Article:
Estimating natural and fishing mortality and tag reporting rate of southern rock lobster (Jasus edwardsii) from a multiyear tagging model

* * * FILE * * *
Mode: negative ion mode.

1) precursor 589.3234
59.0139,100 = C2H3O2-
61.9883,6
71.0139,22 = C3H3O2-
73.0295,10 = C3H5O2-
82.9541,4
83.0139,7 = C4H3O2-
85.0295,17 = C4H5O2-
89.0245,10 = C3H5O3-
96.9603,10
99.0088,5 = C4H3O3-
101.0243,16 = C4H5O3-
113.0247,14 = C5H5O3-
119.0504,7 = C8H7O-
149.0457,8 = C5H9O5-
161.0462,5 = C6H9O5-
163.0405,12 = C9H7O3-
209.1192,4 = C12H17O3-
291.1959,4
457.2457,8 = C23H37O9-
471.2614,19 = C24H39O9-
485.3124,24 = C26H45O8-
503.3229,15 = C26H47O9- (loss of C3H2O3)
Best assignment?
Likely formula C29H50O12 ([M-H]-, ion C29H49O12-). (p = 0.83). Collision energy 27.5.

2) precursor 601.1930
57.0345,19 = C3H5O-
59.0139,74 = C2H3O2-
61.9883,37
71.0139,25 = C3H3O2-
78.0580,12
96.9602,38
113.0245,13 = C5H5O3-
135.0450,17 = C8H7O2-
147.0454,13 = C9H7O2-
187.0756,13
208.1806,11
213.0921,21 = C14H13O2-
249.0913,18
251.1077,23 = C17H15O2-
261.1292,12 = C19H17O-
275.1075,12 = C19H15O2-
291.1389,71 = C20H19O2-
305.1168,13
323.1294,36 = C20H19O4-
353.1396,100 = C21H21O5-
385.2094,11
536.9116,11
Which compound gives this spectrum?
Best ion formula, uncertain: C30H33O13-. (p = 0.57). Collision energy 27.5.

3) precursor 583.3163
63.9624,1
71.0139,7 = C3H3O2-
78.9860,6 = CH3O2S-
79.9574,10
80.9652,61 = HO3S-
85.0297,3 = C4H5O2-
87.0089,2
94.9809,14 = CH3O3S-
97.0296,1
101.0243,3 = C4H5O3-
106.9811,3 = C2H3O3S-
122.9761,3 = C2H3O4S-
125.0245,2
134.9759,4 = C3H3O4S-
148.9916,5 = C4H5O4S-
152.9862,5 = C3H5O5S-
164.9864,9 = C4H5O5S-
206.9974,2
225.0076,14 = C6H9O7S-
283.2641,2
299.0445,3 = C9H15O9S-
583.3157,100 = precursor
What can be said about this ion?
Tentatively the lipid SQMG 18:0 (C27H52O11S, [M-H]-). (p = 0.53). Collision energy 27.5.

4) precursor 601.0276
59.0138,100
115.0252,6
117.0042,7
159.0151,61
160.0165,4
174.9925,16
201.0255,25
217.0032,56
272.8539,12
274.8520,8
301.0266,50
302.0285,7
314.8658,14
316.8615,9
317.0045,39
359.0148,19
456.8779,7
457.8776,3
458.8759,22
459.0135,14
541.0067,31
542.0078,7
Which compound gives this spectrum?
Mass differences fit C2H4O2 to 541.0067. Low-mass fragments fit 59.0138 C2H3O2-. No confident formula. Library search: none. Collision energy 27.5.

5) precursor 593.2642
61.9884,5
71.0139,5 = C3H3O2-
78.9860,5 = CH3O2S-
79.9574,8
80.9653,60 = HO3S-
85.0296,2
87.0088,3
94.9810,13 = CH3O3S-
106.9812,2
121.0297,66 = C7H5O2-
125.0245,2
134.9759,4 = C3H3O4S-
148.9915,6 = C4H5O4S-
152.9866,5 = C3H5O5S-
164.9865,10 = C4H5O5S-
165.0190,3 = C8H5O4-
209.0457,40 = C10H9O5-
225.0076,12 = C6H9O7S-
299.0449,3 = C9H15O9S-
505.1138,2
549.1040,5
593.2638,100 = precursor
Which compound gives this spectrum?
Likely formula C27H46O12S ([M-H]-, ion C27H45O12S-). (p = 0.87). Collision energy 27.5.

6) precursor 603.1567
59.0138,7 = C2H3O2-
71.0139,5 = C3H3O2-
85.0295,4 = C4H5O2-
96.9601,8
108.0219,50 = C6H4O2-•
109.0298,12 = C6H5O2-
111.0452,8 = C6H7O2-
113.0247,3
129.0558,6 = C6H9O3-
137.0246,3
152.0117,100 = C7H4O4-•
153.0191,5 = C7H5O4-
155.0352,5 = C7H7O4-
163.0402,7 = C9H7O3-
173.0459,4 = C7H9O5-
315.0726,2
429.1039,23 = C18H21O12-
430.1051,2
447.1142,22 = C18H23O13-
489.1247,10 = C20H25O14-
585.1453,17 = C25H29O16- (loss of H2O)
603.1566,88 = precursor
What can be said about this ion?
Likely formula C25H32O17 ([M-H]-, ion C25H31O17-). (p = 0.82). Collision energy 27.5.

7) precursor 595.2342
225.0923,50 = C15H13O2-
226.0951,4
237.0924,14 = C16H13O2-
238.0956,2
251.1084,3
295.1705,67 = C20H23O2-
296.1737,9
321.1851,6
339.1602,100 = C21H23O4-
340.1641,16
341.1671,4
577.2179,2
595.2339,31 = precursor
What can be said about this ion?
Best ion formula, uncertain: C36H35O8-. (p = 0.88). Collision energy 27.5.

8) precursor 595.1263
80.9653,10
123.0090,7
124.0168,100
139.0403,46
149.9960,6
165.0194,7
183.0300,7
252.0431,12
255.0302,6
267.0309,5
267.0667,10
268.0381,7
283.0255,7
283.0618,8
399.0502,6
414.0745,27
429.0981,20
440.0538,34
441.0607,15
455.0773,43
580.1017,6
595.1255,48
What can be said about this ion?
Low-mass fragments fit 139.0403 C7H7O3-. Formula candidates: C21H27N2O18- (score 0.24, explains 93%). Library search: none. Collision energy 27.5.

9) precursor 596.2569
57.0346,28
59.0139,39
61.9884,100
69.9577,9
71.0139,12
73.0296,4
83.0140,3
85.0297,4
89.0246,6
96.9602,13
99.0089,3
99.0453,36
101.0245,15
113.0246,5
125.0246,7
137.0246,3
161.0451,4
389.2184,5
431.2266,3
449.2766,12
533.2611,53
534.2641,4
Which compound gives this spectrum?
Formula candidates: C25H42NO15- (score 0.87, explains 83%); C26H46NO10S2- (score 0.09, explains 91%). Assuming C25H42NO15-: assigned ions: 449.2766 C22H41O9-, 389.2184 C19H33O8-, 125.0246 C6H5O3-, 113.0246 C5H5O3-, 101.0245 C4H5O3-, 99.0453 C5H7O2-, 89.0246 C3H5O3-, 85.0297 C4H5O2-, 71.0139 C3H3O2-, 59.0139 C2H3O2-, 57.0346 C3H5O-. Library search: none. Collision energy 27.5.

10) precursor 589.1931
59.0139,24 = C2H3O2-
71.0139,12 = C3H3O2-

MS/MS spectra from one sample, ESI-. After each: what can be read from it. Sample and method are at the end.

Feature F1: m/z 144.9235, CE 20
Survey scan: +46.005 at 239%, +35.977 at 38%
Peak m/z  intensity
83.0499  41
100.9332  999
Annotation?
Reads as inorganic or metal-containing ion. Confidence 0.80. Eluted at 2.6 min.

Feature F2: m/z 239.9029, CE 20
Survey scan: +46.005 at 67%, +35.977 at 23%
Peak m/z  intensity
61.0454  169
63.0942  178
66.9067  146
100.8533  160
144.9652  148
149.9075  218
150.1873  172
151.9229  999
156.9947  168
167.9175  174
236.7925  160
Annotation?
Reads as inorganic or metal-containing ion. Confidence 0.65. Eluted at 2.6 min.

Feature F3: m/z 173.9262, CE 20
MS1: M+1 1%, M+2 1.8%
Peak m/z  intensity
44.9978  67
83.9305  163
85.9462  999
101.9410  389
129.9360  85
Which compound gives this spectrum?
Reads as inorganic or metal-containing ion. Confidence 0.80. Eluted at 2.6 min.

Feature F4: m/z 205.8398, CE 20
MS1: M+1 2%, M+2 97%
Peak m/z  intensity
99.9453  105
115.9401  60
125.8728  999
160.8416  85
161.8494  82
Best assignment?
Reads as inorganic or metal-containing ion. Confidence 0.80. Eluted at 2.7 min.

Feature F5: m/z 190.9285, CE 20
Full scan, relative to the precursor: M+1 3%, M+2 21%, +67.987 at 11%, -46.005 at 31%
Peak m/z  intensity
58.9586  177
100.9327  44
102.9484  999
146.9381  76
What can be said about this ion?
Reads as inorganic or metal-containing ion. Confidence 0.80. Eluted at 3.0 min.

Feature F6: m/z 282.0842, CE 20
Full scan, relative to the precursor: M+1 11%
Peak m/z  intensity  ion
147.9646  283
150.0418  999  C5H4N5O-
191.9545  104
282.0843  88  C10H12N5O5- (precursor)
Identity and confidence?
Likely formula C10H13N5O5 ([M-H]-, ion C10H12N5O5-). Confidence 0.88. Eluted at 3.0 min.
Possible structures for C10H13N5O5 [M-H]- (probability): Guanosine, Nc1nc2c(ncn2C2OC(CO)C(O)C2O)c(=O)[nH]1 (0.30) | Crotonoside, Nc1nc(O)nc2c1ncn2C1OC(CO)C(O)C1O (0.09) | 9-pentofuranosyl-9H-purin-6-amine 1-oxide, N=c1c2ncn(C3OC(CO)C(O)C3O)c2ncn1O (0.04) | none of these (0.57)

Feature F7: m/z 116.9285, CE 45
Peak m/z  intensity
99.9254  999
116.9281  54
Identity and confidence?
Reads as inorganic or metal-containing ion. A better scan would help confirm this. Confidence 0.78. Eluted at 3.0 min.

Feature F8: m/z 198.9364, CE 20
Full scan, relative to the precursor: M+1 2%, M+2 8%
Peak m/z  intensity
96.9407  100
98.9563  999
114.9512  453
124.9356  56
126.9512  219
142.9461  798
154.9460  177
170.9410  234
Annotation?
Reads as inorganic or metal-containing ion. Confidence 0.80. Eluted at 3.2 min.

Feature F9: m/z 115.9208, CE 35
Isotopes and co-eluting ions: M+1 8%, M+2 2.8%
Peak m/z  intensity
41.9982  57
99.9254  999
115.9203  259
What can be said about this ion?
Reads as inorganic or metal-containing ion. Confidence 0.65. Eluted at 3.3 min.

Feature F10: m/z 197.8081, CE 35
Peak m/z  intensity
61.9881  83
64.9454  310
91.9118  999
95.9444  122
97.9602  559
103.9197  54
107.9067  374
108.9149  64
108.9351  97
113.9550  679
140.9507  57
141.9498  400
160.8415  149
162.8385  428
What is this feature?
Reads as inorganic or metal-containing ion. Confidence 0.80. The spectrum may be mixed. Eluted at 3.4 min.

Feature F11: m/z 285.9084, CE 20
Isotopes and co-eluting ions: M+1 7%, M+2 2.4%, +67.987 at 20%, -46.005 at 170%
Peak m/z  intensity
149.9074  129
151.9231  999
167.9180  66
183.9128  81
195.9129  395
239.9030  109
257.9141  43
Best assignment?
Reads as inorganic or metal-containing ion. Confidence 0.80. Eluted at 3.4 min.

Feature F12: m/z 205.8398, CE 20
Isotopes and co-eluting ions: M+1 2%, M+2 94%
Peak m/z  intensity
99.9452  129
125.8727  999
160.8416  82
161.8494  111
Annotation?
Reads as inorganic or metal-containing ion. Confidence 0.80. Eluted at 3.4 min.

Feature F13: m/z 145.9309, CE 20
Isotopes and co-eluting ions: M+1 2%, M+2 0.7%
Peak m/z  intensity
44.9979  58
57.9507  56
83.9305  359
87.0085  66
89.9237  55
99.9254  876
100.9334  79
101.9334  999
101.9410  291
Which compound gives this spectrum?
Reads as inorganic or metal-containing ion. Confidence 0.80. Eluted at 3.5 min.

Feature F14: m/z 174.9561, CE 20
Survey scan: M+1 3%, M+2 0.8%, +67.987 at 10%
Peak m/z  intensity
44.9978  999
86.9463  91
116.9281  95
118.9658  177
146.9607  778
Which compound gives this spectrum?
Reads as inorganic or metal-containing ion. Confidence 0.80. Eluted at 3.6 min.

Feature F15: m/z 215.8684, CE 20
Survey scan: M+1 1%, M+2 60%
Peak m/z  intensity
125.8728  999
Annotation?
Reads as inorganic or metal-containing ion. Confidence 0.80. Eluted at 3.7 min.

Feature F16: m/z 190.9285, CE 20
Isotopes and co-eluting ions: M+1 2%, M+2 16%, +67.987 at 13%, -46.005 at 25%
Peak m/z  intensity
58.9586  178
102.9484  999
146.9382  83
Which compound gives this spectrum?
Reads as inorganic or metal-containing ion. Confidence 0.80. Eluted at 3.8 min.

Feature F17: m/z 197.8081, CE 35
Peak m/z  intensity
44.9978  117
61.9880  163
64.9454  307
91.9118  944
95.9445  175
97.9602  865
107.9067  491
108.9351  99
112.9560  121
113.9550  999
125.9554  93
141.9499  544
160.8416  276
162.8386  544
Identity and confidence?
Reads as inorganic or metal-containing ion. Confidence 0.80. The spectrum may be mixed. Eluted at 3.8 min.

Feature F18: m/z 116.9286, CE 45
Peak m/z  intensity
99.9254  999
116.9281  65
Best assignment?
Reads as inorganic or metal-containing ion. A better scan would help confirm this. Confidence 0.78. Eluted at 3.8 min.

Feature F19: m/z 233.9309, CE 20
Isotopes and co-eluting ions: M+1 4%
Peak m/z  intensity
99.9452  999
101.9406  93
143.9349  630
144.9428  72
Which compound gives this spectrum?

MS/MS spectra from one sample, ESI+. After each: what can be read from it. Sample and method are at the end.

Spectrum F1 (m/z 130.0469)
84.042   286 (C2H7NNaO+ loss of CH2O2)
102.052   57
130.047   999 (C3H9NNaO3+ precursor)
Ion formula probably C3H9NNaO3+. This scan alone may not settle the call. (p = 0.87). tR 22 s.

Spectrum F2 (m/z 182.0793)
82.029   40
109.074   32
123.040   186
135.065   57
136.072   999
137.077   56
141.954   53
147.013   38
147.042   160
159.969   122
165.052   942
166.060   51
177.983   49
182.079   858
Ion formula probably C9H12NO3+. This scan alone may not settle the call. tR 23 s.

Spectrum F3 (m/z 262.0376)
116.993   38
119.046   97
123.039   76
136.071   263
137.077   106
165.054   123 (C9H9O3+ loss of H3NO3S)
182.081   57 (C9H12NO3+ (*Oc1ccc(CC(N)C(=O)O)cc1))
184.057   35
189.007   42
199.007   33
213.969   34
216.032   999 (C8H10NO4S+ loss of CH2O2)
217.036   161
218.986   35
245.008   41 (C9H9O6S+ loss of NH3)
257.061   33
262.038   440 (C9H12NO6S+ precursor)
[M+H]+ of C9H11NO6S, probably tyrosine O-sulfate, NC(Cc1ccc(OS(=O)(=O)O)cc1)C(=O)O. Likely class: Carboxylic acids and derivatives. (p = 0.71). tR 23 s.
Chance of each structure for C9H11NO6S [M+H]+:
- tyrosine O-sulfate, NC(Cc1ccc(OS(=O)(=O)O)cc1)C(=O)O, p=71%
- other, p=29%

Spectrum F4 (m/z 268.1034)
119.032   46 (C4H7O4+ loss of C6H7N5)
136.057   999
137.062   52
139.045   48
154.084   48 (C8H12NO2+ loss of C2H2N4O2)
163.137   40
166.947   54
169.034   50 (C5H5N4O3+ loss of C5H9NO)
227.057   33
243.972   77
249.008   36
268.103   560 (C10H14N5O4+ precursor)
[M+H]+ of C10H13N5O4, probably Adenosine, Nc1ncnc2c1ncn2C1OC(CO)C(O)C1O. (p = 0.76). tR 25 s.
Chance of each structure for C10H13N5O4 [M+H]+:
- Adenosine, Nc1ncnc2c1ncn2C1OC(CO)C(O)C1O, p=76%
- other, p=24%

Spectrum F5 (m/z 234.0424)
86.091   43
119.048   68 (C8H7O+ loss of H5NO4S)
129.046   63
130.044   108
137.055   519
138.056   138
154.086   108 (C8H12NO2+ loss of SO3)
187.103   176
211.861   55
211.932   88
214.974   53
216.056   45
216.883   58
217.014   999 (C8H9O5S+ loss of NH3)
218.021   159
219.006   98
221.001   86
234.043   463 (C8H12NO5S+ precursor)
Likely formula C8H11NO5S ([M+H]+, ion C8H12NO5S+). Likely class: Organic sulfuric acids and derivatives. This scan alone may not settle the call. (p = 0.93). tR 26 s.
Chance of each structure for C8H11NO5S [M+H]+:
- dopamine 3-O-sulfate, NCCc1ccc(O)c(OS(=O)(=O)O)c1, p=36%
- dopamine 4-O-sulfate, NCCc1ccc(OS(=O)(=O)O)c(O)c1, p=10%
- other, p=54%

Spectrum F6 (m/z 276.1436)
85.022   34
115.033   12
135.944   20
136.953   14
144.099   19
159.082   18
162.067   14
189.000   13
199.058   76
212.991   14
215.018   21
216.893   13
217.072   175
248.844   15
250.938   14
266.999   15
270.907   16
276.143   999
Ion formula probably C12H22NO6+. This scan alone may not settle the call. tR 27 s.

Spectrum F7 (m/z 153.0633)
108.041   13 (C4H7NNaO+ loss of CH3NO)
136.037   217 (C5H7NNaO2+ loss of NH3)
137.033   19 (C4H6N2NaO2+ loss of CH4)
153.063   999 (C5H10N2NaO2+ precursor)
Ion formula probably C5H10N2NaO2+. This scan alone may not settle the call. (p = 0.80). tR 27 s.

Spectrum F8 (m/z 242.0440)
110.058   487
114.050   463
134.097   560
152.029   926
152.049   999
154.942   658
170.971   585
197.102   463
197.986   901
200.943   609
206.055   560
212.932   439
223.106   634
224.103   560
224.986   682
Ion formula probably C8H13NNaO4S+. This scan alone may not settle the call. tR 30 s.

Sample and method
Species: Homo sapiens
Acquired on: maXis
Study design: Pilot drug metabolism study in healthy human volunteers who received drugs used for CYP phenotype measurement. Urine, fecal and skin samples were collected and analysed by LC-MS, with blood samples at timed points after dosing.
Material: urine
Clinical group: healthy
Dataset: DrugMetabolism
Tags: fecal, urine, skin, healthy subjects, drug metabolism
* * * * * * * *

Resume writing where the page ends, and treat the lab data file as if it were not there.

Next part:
We use a two-dimensional, time-dependent sediment-transport model to quantify across-shelf transport, deposition, and sorting during wave-driven resuspension events characteristic of those that dominate sediment transport on many continental shelves. Decreases in wave-orbital velocities as water depth increases, and the resulting cross-shelf gradient in bed shear stress favor a net offshore transport of sediment. On wide, flat shelves (slopes similar to0.1%), these gradients are low, and the depth to which the seabed is reworked depends mainly on bottom shear stress and local sediment availability. On narrow, steep shelves (slopes similar to0.5%), however, the gradient in bottom stress generates significant cross-shelf suspended sediment flux gradients that create regions of net erosion and deposition. While the magnitude of waves generally determines the water depth to which sediment can be resuspended, erosional and depositional patterns on narrow shelves are sensitive to cross-shelf gradients in wave energy, nonlocal sediment availability, and the direction and magnitude of the cross-shelf current. During energetic waves, cross-shelf divergence of suspended sediment flux can create a coarsened, erosional area on the inner shelf that abuts a region of fine-grained sediment deposition on the mid-to-outer shelf. If currents are strongly shoreward, however, flux divergence leads to erosion over the entire shelf.